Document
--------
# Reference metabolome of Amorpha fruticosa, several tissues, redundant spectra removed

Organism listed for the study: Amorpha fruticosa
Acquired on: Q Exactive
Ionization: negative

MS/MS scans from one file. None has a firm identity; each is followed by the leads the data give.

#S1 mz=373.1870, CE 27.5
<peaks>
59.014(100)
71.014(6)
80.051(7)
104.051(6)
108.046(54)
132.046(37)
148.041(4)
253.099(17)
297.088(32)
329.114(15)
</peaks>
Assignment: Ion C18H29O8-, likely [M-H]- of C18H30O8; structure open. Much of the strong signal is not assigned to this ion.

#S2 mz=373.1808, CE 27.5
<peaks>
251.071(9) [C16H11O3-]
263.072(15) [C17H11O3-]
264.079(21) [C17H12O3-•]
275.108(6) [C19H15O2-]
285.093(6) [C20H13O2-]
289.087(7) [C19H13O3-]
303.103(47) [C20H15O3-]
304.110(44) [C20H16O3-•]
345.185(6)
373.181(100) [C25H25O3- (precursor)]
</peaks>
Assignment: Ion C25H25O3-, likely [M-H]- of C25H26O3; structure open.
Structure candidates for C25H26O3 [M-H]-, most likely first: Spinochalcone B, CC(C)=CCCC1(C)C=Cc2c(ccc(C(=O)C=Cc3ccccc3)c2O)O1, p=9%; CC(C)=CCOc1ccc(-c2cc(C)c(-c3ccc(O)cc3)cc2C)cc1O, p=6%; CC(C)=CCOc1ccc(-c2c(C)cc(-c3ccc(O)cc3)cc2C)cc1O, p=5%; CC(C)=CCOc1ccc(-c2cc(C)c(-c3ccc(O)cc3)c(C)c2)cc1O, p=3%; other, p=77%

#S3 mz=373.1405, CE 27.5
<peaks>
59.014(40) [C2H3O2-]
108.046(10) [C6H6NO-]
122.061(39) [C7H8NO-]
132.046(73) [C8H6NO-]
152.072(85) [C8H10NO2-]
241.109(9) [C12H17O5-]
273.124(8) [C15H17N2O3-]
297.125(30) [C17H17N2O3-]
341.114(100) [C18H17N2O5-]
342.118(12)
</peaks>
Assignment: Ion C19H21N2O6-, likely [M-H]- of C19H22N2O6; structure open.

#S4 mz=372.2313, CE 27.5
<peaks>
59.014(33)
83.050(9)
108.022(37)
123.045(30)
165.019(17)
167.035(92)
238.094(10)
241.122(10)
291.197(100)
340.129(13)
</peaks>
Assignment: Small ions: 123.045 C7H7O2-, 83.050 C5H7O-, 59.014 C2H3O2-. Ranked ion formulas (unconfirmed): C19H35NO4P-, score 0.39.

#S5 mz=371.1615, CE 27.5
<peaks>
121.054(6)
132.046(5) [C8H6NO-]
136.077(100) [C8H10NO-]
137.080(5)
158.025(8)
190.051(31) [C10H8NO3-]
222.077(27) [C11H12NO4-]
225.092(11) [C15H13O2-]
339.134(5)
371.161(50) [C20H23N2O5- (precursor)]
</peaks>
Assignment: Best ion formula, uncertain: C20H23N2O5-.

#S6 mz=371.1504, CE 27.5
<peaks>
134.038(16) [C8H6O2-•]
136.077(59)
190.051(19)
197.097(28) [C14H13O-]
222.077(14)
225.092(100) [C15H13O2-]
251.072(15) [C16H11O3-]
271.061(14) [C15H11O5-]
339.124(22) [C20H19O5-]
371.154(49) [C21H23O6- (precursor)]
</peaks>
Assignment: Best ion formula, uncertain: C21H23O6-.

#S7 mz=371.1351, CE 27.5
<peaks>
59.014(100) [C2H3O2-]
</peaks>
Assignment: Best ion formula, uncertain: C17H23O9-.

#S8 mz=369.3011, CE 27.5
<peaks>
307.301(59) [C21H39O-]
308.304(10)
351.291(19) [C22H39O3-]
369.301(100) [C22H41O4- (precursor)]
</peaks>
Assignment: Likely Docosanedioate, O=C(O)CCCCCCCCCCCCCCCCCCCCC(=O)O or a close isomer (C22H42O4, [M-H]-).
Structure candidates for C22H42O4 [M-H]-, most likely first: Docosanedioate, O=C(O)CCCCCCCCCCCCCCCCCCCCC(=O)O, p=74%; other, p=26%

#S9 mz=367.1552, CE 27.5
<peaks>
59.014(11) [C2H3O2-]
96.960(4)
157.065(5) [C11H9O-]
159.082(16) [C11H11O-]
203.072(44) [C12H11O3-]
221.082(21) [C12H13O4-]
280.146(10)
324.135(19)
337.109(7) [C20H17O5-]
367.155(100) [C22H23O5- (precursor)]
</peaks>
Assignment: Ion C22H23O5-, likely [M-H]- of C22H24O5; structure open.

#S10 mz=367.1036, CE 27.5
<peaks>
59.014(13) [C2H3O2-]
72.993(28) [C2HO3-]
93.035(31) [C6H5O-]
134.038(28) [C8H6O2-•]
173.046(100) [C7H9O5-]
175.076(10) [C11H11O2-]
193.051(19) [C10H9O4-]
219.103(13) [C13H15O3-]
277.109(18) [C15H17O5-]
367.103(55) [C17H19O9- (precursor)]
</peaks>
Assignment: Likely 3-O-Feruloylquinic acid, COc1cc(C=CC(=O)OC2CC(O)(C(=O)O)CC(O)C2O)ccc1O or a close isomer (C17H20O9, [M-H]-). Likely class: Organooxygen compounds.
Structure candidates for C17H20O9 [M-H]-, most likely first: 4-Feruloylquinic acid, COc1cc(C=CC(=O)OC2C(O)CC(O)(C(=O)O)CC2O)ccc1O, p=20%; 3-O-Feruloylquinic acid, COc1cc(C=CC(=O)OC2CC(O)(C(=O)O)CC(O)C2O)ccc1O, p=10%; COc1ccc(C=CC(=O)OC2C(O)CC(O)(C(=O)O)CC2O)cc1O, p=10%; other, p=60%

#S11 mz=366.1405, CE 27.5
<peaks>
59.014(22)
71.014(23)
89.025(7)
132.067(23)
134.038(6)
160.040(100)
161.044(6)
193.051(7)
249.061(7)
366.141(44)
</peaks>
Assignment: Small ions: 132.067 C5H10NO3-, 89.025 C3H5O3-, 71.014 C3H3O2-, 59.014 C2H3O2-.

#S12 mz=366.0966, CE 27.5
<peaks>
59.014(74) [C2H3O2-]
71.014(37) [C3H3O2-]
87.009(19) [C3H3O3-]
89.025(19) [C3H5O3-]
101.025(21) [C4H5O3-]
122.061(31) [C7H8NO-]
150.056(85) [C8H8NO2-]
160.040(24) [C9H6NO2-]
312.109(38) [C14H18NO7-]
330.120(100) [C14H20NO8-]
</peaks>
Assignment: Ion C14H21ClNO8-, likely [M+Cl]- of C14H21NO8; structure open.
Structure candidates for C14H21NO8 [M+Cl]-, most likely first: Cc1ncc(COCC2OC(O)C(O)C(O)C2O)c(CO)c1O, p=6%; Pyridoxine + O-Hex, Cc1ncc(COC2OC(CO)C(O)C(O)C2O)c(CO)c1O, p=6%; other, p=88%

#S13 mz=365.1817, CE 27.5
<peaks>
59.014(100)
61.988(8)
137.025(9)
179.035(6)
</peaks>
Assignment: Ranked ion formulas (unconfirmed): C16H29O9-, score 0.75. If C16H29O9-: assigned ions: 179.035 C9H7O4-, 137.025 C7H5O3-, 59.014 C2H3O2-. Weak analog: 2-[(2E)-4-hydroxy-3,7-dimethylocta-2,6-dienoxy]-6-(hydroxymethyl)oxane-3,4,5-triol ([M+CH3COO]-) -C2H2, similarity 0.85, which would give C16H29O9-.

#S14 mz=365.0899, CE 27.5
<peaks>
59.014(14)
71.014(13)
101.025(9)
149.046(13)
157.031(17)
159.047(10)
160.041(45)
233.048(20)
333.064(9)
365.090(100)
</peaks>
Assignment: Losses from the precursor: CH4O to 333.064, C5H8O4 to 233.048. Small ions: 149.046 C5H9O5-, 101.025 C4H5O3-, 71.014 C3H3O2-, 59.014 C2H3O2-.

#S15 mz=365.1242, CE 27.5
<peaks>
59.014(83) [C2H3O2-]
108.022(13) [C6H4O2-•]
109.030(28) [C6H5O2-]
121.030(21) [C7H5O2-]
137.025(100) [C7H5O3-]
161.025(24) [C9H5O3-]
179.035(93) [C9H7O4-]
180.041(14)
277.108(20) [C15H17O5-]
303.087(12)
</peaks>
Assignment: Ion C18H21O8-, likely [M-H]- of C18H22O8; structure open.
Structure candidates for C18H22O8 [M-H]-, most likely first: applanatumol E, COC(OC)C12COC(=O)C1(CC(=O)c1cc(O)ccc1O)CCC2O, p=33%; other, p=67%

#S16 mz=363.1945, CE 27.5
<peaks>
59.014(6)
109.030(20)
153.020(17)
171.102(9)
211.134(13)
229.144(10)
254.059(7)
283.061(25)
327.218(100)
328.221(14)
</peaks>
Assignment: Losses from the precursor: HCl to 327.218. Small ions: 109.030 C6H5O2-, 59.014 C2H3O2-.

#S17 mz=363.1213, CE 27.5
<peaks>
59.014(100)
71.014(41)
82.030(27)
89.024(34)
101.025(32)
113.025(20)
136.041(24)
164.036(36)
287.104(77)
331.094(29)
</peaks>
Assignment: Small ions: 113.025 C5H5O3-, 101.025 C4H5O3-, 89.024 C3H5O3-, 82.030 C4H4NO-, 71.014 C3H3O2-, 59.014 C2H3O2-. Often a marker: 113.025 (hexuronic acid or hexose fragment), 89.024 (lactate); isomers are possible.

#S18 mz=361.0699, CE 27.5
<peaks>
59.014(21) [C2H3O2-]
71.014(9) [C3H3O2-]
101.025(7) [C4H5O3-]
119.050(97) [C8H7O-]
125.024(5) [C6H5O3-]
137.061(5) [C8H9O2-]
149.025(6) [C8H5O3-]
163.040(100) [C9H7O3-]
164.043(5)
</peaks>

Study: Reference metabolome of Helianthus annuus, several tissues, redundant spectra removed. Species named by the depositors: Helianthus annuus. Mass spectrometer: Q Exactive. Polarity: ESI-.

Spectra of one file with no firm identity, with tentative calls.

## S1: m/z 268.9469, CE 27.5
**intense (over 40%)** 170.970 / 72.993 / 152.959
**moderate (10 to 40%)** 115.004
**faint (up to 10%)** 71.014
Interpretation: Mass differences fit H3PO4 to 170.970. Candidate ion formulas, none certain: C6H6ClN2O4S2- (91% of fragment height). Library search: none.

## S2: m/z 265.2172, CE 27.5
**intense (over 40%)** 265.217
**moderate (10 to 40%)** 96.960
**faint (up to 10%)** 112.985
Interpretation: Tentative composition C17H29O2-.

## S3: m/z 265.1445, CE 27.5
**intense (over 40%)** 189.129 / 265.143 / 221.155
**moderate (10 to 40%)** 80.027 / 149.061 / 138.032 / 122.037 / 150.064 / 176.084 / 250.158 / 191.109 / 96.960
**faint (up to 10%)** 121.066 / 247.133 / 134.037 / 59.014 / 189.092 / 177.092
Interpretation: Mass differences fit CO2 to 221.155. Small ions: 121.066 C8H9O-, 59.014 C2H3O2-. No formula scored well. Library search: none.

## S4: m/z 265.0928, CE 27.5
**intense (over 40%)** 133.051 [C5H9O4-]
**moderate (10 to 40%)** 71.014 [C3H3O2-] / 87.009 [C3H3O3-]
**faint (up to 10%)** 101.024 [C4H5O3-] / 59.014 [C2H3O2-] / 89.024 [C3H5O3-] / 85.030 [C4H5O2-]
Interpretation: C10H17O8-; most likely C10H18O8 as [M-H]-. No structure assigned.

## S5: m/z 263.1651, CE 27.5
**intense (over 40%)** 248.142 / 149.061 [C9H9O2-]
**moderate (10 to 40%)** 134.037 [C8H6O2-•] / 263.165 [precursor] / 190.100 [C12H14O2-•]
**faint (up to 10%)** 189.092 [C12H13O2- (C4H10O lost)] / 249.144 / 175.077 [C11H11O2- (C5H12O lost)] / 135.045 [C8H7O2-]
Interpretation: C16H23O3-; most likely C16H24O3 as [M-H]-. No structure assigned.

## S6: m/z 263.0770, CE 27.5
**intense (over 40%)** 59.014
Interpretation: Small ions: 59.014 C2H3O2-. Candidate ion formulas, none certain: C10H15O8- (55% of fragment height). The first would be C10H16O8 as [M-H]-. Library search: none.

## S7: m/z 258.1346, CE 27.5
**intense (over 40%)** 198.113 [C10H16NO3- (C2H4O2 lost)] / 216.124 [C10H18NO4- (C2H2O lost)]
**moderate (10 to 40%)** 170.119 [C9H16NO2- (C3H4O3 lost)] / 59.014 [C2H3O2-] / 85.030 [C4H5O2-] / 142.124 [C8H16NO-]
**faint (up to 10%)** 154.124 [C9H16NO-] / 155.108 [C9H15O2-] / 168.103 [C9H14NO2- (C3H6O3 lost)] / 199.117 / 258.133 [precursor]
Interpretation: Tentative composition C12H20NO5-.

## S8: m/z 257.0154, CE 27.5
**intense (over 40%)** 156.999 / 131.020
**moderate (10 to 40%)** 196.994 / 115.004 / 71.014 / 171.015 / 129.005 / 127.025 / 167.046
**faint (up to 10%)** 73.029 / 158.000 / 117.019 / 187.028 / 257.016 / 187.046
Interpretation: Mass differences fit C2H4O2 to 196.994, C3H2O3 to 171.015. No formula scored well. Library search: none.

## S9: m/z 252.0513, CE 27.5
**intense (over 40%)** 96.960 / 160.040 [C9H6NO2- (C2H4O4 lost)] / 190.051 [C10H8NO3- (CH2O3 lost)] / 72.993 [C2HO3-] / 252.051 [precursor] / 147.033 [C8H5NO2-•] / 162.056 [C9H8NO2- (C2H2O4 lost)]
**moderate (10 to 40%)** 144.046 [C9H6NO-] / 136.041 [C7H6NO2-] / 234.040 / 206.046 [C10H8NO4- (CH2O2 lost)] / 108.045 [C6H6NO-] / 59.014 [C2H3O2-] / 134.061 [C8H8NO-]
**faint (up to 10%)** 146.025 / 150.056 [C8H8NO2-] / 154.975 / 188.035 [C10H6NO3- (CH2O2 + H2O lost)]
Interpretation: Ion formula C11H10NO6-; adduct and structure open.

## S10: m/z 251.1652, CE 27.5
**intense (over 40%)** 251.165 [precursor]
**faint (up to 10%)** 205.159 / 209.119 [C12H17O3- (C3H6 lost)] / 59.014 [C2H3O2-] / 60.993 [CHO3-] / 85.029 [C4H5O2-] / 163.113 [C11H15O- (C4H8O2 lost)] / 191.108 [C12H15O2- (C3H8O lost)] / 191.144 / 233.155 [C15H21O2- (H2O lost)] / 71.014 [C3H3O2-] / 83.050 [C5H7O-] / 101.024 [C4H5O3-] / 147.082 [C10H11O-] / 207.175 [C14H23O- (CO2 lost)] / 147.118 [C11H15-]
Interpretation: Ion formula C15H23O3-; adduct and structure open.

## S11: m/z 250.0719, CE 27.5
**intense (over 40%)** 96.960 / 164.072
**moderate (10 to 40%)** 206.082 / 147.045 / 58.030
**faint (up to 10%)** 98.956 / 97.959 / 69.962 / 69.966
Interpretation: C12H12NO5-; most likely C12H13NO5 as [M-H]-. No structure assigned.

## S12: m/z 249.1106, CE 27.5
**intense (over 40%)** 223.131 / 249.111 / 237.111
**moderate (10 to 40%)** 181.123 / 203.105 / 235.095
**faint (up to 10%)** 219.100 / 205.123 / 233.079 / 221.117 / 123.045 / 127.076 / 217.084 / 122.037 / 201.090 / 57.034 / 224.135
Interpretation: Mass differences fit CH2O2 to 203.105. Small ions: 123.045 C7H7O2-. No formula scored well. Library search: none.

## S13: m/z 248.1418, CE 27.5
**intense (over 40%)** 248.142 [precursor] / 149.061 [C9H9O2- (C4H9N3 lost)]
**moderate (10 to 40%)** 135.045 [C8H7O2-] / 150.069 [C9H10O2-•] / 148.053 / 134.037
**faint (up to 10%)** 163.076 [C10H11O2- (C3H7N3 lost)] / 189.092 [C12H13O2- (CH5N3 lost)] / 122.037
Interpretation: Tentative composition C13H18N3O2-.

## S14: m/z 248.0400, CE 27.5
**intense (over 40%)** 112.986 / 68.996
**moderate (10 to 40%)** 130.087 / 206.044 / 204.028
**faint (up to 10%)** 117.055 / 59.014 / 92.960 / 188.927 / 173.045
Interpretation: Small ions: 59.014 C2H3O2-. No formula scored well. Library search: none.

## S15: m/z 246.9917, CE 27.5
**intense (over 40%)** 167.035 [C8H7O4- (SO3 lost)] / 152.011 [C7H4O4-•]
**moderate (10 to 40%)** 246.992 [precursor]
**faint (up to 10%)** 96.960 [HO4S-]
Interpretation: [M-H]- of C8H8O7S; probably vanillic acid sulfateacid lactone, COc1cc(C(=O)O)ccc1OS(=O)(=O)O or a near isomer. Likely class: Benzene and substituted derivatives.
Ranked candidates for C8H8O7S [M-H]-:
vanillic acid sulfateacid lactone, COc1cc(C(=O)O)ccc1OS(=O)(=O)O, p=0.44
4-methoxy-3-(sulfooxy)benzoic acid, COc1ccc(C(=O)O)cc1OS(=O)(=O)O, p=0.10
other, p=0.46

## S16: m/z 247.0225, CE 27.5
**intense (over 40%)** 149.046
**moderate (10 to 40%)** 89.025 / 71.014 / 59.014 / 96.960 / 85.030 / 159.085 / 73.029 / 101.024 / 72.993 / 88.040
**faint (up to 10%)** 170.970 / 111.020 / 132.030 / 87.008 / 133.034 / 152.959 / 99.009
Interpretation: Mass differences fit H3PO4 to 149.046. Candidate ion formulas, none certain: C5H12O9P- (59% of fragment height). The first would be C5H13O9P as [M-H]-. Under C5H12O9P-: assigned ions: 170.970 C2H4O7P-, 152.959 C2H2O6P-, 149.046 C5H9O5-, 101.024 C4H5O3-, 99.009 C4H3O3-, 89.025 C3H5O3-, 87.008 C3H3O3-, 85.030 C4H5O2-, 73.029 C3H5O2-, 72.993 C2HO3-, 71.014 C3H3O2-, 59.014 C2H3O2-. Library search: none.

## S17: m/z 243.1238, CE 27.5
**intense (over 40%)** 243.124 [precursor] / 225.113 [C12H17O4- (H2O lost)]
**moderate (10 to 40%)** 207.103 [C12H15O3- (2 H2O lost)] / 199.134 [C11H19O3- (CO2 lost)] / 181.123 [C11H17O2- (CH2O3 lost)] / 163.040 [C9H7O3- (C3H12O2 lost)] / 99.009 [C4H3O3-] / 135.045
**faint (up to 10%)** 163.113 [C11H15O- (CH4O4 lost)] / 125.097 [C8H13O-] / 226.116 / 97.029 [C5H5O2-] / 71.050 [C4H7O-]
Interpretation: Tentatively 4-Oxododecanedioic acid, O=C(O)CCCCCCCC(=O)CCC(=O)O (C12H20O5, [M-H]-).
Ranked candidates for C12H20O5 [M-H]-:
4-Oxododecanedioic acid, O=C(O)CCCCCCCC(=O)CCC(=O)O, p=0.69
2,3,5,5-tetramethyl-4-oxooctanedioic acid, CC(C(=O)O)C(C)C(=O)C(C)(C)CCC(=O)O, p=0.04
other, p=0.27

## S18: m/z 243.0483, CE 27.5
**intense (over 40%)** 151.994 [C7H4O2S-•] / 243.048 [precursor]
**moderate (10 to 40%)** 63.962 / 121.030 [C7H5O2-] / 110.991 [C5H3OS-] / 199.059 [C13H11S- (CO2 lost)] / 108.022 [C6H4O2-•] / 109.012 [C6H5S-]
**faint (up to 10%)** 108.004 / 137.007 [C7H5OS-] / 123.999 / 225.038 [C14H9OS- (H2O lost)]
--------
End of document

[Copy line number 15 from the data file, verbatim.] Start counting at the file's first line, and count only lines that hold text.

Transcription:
253.099(17)